We are definitely in the realms of the quart bottle or possible even an larger container today. This must be a very early label, Allsopp merged with Ind Coope in 1933, and circular bottle labels were beginning to disappear after WW1. A shilling is a lot of money for that era, so I am going for a quart or possibly a half gallon salt glazed bottle. I wonder if anyone knows.
Today’s offering is another different method to indicate cost of the beer. Put the price on a stopper label. Stopper labels were introduced to stop the practice of unscrewing the top pouring out some beer and topping up with water. Hence early examples exhorted the drinker to ensure the label was unbroken. Some examples here from Fremlin’s of Maidstone and I won’t try to guess either the possible contents of the bottle or the size. Thanks again to Nick who sent in the images. For those lucky enough not to know, the top label reads 1 shilling and two pence, slightly less than 6p today.
Happy New Year to all our followers! And may your collecting year bring you many goodies. Like these maybe?
Very pleasing response to yesterday’s test. We should be more trusting of our followers. A second example from Carter’s Knottingley Brewery is added, both of which feature the 2d charge on the bottle in a tab at the top of the label. The company was acquired by Bentley’s Yorkshire Breweries in 1935 and in the 1920s and 30s the bottle charge would be at the very least an eighth of the cost of the beer, possibly more, even on a quart bottle. I can’t see many people happy to pay that proportion today, especially on a bottle costing over £3..
Brewers used different ways to include the price of the beer on the label. This Extra Stout label from Charles Wells of Bedford has the 6d price discretely located below the central roundel. A lovely label, our thanks go to Nick for providing the image.
We are off to Scotland for this next example. A third or less, of the cost of the previous two labels we have featured. MacLachlan’s Edinburgh Ale, which would appear to be a really cheap beer. Why only 2d I hear you ask? Was it because it is a much earlier label and so the beer is cheaper, was it because there was less money about in Scotland, so they had to keep the price low to get sales, or perhaps this label was for a half pint bottle?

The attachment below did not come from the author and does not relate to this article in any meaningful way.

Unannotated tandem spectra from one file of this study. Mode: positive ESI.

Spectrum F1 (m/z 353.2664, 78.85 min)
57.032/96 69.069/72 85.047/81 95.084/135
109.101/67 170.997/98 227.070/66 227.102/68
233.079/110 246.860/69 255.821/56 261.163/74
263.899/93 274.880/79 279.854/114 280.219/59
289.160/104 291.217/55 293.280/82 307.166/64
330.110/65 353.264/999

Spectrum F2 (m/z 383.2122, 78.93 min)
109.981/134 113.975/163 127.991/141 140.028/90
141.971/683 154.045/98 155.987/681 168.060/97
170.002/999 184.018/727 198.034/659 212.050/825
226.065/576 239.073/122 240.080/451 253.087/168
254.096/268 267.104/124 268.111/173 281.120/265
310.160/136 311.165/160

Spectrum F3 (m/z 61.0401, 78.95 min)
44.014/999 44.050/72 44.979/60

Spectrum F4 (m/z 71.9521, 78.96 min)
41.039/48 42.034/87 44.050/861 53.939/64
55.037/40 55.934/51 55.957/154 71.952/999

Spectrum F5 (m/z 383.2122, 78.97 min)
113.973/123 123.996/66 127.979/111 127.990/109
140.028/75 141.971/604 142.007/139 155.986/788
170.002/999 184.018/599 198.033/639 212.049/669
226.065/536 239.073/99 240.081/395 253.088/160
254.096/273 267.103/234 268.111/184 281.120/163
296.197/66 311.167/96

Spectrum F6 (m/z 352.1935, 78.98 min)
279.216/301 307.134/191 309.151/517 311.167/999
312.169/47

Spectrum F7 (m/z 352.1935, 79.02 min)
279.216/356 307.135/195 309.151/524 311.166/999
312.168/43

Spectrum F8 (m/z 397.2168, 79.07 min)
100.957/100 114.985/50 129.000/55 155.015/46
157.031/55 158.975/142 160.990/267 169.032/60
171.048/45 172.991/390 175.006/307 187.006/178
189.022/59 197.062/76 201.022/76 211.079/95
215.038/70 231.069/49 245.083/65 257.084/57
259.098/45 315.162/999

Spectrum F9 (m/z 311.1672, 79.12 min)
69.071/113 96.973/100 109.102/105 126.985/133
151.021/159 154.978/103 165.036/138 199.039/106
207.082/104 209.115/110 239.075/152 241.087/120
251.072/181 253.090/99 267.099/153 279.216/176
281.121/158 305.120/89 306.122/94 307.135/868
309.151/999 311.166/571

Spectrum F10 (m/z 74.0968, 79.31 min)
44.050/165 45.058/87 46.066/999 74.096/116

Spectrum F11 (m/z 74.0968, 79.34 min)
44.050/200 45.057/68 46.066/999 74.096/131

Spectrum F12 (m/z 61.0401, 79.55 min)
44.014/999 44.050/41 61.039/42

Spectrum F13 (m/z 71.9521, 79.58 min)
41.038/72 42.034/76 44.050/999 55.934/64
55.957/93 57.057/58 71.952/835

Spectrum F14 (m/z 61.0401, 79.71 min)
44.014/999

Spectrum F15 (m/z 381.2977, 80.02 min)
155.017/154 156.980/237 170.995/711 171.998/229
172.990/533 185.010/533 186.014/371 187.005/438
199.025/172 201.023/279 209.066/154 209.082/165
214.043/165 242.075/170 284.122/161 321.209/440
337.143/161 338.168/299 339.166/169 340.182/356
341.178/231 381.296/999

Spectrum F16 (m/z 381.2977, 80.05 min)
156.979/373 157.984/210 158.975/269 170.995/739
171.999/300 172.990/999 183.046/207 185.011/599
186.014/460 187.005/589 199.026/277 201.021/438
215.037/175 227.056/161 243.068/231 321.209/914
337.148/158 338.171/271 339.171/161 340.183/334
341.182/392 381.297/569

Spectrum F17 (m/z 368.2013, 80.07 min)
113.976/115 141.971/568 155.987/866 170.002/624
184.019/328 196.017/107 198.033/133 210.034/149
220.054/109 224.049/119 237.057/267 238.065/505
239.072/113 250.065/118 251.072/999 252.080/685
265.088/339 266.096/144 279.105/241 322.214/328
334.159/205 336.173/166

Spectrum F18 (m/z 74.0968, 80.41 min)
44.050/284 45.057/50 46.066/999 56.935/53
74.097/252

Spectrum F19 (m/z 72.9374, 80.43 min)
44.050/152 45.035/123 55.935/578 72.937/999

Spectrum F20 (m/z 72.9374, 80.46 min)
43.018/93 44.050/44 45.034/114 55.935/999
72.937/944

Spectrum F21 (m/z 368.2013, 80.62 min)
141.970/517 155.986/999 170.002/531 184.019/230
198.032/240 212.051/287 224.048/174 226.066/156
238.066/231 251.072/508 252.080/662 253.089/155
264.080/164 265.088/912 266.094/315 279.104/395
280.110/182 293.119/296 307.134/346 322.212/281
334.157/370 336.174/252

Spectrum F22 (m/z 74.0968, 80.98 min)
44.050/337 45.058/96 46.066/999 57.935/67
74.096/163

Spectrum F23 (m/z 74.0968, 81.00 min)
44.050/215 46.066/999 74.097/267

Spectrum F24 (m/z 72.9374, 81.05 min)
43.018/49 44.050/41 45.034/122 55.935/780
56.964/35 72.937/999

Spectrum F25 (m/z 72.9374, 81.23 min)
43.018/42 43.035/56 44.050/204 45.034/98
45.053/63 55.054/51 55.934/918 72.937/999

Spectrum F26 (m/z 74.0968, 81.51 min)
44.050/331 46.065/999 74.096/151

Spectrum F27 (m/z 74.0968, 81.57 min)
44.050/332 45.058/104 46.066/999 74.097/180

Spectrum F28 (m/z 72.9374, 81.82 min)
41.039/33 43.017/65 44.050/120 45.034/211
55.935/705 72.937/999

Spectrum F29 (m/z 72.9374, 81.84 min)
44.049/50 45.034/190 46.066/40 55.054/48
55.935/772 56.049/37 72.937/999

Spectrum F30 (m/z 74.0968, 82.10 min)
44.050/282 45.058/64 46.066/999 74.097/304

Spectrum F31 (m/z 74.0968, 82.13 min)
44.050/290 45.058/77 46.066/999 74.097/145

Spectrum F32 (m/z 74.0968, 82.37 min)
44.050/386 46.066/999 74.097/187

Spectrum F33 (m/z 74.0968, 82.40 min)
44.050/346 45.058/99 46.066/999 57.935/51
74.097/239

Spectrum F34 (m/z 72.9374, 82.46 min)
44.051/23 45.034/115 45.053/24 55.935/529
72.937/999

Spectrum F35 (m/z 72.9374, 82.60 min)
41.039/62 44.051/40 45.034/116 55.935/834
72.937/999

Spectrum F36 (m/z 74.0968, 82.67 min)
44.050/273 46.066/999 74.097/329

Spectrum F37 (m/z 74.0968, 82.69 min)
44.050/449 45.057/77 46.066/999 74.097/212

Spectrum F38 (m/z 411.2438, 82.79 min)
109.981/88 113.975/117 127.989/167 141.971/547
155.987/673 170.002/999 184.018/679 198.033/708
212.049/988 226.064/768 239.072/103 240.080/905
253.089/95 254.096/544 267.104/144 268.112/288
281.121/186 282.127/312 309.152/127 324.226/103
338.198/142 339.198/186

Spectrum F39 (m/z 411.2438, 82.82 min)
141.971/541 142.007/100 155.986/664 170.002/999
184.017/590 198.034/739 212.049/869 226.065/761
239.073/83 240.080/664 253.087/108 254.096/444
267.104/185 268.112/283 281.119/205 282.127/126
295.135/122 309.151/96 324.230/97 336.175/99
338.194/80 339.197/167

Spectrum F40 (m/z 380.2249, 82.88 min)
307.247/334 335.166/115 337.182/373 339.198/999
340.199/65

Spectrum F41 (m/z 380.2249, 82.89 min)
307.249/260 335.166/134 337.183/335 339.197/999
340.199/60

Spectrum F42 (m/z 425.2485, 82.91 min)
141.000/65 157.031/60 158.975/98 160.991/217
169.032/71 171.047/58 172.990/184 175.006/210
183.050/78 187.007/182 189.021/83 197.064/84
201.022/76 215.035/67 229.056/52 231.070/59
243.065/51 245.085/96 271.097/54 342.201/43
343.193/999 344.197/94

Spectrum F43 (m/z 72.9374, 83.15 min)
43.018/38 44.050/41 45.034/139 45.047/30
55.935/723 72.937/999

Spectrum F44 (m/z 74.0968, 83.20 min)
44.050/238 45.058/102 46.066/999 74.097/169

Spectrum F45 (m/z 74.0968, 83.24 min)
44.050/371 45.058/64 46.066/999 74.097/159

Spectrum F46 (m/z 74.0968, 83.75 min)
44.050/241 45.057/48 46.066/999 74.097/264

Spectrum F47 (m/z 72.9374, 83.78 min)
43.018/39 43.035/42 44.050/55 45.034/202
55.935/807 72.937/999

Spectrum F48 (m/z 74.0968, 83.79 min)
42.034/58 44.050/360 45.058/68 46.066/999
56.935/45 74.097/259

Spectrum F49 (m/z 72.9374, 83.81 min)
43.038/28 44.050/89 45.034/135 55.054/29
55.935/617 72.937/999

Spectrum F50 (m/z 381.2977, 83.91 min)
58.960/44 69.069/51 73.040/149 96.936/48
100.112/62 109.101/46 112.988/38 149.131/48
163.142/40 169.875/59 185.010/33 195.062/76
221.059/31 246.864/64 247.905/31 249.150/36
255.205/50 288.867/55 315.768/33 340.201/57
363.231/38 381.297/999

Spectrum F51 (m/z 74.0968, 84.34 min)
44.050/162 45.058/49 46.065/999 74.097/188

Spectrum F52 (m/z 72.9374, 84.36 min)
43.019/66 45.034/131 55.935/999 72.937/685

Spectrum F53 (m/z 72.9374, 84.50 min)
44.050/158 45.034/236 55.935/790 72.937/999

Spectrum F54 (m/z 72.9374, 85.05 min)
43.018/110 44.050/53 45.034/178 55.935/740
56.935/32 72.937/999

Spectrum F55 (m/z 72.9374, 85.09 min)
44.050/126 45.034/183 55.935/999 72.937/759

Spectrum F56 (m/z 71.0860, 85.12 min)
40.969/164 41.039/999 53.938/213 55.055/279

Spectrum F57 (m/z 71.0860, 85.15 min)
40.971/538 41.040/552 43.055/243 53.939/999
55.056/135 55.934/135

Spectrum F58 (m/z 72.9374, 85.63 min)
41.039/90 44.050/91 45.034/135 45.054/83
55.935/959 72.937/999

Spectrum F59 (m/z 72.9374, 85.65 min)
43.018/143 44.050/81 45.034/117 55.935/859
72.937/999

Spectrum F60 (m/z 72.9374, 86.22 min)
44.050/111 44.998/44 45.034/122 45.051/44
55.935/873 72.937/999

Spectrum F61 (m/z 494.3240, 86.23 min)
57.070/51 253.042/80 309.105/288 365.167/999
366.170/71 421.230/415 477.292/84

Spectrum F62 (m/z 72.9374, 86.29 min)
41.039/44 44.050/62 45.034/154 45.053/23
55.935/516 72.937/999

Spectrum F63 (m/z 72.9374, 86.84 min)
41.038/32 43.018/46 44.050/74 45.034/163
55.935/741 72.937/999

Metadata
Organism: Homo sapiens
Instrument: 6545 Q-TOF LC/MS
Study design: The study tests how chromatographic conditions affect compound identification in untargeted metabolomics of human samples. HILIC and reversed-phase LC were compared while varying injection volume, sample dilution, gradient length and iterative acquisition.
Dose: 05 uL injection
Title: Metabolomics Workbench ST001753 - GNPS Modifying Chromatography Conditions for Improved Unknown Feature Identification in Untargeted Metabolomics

We will start with the solution and judging by the number of emails we received many of you sorted it out. This is the correct way to view the labels.
We received a record 8 contributions from all parts of the globe. Actually three parts of the globe which we were really pleased about. First mail was from Nick, who thought my taste in music was really obscure. First correct solution was mailed at 11 minutes past 2 on Sunday afternoon from Pete S, who also wrote ‘ Ain’t the Internet great for advent quiz answers’. Brendan Bush was more explicit, he wrote ‘ I stared at the labels from a few minutes, the only thing that sprung to mind was Rolling Stones, so I googled their albums, found Beggars Banquet and then inspected the track listing’. Yorkshire Terrier knew the album, but complained that I had used an obscure track , so he had to resort to the internet and I suspect Geoff did the same, although I could be wrong there. Eric got his solution in by 3.30 together with an approving nod to the particular track, and Charlie D after an initial comment, ‘this is hard’ got the correct answer at 9.15. Sometime in the middle of the night, a mail arrived from A Brewer, who is associated with the Lion Brewery in New Zealand, thanking us for using their Crafty Beggars beers and sending the collage above, which is brilliant. Finally there was a mail from Gary in Indiana who complained that he never puts his laptop on on Christmas Day or Boxing Day so how did we expect him to be first. Fair point, I suppose. All in all, Advent Calendar 2017 a success, we think.
Something that will not stretch the budget in quite the same way as the Phillips & Marriott label would. Hole & Co of the Castle Brewery in Newark remained independent until 1967, when the company was acquired by Courage. The beer was a penny cheaper and although scarce this label would probably set you back less than a hundred pounds. Interesting use of ‘Tanner’ in the name of the beer, little to do with tanning, it was the popular name for a sixpenny piece.
After the very pleasing response to our Advent Calendar and the sharp upturn in both viewings and comments, we thought another theme would be welcomed. This will feature labels with money as part of the design, sometimes the cost per bottle, others will have an indication of gravity or even a deposit on the bottle. We start with a gem from Phillips and Marriott of the Midland Brewery in Coventry. 7d a bottle, that is just under 3p in today’s money. And the cost of the label today? In excess of £500 we would imagine. And don’t forget there is still time to send a solution to Advent Calendar #24 which can be found HERE.
For Christmas Eve we offer a puzzle. As I was driving home a couple of days ago, there was a particularly fine album playing on the sound system. Actually it was album no. 107 on the memory stick. I thought this would be a great idea. Decode the clues suggested by the six labels pictured below to find the name of the artist, the album and the particular track that was playing when the idea first germinated. Answers to the email@example.com by Thursday 28th December. All communications will be added to the comments section that evening. There may even be a small prize. Don’t let me down.
I have just discovered this label from the very wonderful Dogfish Head Brewery. Out a couple of years, ago to commemorate 50 years of the Grateful Dead. Here’s a puzzle for you all. What is the connection between the three labels for today? Thanks to Nick for providing the inspiration for today’s post’